The map itself covers the western portion of Illinois between the Mississippi River and the Illinois River, from just north of St. Louis to just south of Davenport, Iowa. Lake Peoria is here called Lake Peoire and the creek just to its west that flows into the Illinois River is labeled Kickaboo or Red Bud Cr. Below the map image is a printed grid with an area colored in red that corresponds to a tract in the map with the manuscript notation "Gentle rolling prairie rich soil fit for Cultivation" and signed by John Gardiner. Most, if not all, of these maps would have included similar notations regarding each tract of land that was being awarded. On verso is a manuscript signature of Fowler Preston of Granby, Hampshire County, Massachusetts that states he was "on his way to Illinois."

John Gardiner was the chief clerk of the General Land Office until 1821. Following the War of 1812, the GLO was tasked with surveying the frontier lands and quickly distributing them to war veterans as payment for their services.(B ). Estimate: $2,500.00 - $3,250.00

goto detail pageReserve Reduced by $250! Early Map of Chicago

Lot 287.  (A Plan of Chicago Harbor Lake Michigan), Capt. Thomas Jefferson Cram, [1840 ]. This is one of the earliest map of Chicago Harbor, when the population of the entire city was about 4,500. Fort Dearborn, the first recognized structure of Chicago, and Dr. Wolcott's residence are the only two buildings located. Soundings are noted in the Chicago River and Lake Michigan.

This map was issued in the 26-page Report from the Secretary of War, Transmitting Copies of Reports of the Topographical Bureau in Relation to Internal Improvements in the Territory of Wisconsin... by Captain Thomas Jefferson Cram of the Topographical Engineers (report not included). Cram (1804-1883) was born in New Hampshire and graduated fourth in his class from the United States Military Academy in West Point, New York. In 1838, he joined the U. S. (Army) Topographical Engineers, where he received a captain's commission and was assigned to the Great Lakes harbor surveys. In the 1840s he surveyed the Michigan and Wisconsin boundary, and in 1855 he became Chief of the Topographical Engineers, Western Division. He was promoted to Lt. Colonel in 1861, served with distinction in the Civil War and was rewarded with the title of Brevet General in 1866. He retired in 1869. (A ). Estimate: $1,400.00 - $1,700.00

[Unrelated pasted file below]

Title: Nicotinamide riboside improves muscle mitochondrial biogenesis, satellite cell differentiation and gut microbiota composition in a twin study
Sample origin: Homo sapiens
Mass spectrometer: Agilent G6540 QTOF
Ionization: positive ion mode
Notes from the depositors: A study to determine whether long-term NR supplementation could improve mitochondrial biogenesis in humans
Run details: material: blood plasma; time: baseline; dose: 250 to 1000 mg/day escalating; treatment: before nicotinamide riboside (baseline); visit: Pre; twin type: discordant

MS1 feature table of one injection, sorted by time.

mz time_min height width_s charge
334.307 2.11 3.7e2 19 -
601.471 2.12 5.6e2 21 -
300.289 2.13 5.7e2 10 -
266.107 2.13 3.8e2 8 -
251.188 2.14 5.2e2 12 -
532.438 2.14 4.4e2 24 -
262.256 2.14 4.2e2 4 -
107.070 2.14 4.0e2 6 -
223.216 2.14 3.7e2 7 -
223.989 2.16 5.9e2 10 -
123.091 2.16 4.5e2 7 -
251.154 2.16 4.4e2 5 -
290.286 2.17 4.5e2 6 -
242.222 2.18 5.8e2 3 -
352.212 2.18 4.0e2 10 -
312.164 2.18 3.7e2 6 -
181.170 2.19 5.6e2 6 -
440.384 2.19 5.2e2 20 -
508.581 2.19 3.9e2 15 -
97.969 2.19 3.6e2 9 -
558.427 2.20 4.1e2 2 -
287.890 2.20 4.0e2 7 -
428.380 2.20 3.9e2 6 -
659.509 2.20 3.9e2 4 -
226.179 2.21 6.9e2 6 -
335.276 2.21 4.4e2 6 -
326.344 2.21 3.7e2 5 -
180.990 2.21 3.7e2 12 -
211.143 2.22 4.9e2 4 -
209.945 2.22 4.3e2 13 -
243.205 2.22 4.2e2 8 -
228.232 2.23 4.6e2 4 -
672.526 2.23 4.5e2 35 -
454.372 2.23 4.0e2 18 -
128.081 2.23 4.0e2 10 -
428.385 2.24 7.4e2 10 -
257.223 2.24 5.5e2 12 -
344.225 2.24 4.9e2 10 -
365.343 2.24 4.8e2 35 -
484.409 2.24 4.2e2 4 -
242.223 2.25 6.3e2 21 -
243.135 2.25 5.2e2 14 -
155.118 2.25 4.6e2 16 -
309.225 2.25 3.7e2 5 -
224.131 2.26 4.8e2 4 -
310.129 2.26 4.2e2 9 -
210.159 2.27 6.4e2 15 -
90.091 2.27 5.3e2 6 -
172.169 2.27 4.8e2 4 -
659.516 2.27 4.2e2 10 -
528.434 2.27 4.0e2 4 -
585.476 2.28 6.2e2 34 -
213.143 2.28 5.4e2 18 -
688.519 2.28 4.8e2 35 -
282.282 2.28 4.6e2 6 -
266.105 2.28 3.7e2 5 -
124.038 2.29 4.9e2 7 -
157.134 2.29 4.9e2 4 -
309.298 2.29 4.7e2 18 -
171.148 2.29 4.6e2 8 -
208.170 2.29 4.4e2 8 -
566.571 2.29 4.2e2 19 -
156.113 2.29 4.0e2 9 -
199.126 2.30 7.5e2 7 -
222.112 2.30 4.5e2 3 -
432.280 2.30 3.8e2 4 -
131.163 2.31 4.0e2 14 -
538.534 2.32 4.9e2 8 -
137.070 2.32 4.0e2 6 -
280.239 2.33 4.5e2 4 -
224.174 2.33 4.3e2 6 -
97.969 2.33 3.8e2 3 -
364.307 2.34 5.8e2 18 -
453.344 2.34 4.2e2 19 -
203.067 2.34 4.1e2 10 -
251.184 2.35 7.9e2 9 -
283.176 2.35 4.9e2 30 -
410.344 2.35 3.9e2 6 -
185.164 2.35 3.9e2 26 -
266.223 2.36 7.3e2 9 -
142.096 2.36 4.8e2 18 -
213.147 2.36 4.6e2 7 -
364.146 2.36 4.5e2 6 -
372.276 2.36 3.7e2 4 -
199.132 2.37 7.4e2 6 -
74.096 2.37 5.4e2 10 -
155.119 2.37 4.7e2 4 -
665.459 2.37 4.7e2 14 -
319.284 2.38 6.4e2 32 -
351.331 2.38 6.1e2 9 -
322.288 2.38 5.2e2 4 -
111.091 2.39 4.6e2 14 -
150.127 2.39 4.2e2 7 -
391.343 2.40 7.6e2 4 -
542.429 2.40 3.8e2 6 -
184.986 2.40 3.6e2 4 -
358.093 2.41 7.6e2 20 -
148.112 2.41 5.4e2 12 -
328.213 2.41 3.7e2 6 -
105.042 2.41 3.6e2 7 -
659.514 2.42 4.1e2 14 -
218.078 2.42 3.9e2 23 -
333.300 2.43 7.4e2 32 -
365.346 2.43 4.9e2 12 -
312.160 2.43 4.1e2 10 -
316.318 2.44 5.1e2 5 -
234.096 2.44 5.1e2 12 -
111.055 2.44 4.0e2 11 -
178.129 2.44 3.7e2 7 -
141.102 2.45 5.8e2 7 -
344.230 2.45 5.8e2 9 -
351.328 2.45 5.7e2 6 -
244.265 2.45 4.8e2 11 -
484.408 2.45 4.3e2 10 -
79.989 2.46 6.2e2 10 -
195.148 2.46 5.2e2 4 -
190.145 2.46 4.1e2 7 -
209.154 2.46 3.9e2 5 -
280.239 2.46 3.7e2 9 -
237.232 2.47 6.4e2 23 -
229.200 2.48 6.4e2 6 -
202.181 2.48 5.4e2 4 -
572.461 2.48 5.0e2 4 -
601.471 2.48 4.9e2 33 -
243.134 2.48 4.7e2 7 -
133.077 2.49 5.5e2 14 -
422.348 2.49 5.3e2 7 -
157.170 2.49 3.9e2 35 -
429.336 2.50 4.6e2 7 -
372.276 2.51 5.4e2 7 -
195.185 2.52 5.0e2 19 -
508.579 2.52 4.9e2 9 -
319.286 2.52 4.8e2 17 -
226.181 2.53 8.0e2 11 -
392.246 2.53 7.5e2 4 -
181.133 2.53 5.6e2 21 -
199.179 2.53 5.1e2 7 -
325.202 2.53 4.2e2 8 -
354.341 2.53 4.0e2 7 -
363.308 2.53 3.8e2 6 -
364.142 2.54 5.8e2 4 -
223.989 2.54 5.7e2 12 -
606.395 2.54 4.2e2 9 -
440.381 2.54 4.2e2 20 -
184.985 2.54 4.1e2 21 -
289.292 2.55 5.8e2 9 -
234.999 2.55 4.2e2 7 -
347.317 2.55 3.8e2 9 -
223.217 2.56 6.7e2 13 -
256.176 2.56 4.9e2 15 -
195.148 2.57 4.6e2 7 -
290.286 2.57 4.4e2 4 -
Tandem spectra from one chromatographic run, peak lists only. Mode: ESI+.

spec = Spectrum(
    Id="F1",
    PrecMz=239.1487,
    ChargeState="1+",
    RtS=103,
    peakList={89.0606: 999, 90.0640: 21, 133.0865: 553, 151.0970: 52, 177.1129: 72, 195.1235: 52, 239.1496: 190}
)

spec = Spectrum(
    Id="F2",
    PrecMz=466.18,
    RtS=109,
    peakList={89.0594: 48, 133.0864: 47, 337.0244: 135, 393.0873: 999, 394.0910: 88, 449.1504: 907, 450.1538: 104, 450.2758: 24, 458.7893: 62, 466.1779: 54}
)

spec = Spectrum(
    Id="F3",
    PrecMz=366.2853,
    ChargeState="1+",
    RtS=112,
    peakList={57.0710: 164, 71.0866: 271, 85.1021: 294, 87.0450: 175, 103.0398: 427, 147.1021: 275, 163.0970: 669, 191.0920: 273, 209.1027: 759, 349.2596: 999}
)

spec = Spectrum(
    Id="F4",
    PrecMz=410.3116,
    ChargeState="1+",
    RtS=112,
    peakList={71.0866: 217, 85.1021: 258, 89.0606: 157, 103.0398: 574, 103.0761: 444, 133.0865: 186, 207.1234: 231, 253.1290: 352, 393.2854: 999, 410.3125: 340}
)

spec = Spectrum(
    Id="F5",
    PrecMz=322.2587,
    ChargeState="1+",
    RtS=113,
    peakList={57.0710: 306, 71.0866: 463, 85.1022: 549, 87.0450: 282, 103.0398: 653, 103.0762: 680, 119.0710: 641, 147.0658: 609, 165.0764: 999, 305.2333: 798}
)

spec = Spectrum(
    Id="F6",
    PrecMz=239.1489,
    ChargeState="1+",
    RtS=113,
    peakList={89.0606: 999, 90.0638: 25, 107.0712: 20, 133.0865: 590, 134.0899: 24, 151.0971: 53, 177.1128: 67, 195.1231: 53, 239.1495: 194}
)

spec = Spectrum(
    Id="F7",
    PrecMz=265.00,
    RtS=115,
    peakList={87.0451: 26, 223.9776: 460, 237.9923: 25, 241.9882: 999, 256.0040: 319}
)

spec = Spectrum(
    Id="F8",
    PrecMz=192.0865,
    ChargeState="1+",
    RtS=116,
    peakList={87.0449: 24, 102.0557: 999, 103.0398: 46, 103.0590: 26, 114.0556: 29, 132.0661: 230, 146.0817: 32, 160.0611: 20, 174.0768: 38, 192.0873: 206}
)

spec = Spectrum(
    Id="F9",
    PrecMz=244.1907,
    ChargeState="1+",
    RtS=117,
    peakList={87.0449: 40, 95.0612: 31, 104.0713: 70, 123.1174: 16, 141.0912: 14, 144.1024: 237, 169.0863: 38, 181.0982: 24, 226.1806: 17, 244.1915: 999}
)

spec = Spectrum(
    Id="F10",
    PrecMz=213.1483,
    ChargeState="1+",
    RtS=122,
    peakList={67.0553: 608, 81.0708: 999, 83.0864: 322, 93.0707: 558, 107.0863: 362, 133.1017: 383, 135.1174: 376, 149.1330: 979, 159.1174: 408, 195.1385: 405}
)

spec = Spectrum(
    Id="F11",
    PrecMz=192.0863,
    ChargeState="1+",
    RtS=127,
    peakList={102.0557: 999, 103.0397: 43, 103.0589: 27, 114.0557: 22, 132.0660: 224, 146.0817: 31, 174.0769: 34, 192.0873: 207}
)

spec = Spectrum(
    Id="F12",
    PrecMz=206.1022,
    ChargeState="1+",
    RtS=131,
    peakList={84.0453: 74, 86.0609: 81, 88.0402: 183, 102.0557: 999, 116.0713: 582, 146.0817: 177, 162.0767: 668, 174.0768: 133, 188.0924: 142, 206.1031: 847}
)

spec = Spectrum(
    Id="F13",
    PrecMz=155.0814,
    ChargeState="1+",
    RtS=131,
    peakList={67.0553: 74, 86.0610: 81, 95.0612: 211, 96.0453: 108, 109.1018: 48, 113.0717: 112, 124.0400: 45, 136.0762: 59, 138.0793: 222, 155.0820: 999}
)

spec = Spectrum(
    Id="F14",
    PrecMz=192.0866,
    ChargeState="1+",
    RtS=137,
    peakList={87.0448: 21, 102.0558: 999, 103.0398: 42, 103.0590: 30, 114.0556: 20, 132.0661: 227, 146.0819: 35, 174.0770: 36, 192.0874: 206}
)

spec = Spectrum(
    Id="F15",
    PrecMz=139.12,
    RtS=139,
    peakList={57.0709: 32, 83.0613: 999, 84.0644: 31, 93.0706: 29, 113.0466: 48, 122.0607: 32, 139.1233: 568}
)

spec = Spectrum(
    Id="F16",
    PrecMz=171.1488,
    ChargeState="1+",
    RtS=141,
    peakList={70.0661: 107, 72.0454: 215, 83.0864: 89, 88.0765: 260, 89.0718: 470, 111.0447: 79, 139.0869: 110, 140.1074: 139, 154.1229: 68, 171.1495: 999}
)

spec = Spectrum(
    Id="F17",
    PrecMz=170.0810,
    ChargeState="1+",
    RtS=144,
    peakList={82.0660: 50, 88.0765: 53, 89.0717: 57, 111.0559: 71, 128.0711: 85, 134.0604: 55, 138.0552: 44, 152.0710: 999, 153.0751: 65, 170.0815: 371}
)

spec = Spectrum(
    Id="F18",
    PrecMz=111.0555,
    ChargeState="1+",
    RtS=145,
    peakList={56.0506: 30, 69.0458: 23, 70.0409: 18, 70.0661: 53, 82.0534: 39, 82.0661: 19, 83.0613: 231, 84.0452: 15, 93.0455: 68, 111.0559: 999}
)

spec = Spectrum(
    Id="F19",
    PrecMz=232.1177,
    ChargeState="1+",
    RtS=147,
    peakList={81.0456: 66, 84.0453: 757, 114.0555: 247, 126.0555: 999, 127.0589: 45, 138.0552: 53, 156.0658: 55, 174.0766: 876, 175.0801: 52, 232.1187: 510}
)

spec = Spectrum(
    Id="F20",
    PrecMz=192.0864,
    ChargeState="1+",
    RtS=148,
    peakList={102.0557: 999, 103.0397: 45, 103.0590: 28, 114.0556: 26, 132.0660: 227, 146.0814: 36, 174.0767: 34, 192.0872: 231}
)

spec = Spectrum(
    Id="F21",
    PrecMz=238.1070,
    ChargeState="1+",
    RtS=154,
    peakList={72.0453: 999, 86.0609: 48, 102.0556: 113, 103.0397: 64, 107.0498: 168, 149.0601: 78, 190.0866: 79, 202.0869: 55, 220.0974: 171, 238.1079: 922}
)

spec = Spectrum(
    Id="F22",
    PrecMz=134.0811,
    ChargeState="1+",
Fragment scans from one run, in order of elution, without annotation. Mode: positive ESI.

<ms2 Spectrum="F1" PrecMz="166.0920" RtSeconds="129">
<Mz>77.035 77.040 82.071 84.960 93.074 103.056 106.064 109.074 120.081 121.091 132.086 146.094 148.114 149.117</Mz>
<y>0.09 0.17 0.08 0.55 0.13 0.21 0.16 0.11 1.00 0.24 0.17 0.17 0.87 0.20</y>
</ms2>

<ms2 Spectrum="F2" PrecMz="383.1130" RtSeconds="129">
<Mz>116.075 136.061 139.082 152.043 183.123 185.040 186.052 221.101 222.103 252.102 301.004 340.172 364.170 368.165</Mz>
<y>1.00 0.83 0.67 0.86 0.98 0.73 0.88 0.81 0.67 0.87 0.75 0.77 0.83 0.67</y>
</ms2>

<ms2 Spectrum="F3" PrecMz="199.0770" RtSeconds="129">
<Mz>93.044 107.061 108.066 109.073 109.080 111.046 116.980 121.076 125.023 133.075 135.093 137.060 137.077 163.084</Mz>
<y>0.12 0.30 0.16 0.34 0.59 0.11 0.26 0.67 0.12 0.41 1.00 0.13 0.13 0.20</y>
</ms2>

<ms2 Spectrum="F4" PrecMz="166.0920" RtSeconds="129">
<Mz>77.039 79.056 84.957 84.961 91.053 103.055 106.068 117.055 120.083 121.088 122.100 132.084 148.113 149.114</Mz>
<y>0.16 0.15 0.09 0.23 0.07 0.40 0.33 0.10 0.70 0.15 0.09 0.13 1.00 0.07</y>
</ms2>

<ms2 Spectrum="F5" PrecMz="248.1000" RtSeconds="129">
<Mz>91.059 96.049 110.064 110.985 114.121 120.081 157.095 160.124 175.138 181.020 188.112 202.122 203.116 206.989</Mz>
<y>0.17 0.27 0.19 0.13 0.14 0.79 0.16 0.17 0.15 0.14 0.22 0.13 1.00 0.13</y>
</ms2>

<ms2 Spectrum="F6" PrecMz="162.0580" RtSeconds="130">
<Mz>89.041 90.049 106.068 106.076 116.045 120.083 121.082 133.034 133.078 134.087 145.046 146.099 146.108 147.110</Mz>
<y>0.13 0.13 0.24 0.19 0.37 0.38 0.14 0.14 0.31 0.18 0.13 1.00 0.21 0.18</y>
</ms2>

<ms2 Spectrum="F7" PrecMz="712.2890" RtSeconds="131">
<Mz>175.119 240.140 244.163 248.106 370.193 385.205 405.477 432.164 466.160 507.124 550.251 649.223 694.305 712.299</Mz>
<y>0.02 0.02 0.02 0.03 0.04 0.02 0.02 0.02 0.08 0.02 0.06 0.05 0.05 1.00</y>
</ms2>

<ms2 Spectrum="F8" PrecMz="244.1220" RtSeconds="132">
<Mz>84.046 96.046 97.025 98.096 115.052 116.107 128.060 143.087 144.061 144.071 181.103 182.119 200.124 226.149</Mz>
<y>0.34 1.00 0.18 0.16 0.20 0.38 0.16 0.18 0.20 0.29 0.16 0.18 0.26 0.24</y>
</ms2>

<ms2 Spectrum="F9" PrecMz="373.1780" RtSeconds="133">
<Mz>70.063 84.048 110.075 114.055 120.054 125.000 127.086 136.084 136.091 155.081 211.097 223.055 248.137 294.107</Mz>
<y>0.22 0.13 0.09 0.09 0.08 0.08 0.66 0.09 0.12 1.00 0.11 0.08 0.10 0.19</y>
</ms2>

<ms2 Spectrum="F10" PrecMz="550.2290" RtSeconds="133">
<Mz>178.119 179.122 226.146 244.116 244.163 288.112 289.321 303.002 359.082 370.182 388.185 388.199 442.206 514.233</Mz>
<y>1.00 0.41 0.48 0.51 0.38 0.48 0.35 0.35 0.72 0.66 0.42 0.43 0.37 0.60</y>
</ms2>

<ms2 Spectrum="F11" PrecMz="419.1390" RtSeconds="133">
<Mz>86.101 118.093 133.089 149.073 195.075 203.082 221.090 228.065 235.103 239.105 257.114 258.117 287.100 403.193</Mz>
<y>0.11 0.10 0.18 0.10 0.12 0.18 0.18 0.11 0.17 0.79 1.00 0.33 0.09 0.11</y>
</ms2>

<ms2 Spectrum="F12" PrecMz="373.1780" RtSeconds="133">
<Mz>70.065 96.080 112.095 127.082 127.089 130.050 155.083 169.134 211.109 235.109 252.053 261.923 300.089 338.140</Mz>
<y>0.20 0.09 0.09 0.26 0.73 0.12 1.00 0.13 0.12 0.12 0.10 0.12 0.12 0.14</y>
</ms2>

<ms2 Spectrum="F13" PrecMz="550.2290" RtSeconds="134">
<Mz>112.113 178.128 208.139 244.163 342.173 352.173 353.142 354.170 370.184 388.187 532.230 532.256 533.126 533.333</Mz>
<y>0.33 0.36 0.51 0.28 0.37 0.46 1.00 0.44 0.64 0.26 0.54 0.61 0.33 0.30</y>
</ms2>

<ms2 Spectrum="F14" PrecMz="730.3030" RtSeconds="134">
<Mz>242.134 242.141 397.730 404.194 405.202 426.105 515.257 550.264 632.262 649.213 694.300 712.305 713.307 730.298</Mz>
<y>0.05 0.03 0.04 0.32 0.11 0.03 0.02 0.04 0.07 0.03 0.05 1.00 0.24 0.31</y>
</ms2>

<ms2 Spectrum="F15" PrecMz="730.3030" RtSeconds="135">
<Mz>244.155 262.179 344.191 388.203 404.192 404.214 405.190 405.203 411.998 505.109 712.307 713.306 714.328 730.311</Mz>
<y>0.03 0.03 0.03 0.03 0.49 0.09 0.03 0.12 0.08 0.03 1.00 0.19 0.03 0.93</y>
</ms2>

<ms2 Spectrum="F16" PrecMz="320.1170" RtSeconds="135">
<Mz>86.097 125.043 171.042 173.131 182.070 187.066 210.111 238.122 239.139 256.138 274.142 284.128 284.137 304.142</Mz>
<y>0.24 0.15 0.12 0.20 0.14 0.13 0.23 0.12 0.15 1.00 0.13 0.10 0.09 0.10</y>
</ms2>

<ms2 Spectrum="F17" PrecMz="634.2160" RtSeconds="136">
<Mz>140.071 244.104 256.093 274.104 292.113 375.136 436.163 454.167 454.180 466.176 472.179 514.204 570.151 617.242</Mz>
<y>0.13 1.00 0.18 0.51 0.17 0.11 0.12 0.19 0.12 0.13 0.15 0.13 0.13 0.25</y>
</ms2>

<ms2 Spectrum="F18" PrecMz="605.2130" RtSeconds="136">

goto detail pageLandmark Map of Kentucky

Lot 291.  (A Map of Kentucky Drawn from Actual Observations), John Filson, 1793 . This rare Kentucky map was first produced by John Filson in 1784 and here republished in 1793, one year after Kentucky achieved statehood. The map extends from the Ohio River in the north to the Cumberland River in the south and shows three counties: Fayette, Jefferson and Lincoln. It is filled with notations including "a bloody battle fought here" and "the large Bones are found here." Also shown are settlements, prominent homes, mills, forts, "wigwams," salt licks, the river system, and topography. Numerous roads and paths are depicted, including a "Warriers Path," "Gen.l Clarks War Road," and a path connecting to the old settlements in Virginia "thro' the great Wilderness." Includes an inset at top "A Plan of the Rapids, in the River Ohio" which was not on the 1784 edition. John Filson (1753 - 1788) was the first Historian of Kentucky. Moving from Pennsylvania about 1782, he settled in Lexington where he divided his time between teaching and surveying land claims. He wrote The Discovery, Settlement and Present State of Kentucke in 1784, in which the first edition of this map was included. In 1788, while on a surveying expedition near the Great Miami River, he disappeared when the party was attacked by Shawnee Indians.

This edition was published November 23, 1793 by John Stockdale, and appeared in Stockdale's edition of Filson's The Discovery, Settlement and Present State of Kentucky (1793) and two different 1794 editions of Jedidiah Morse's The American Geography; Or, A View of the Present Situation of the United States of America... - one that included 3 maps and the other that included 25 maps. Although there were other reduced-sized editions of Filson's map that were published after the initial 1784 edition, the 1793 Stockdale edition is the only other full-sized edition of the map. It is also the only obtainable full-sized edition of Filson's map, as the 1784 editions are nearly all held in institutions.

An essential map for Kentucky collectors. (B+ ). Estimate: $4,000.00 - $5,000.00

goto detail pageReserve reduced by $50! Rare Parliamentary Report Regarding Emigration from Britain to the United States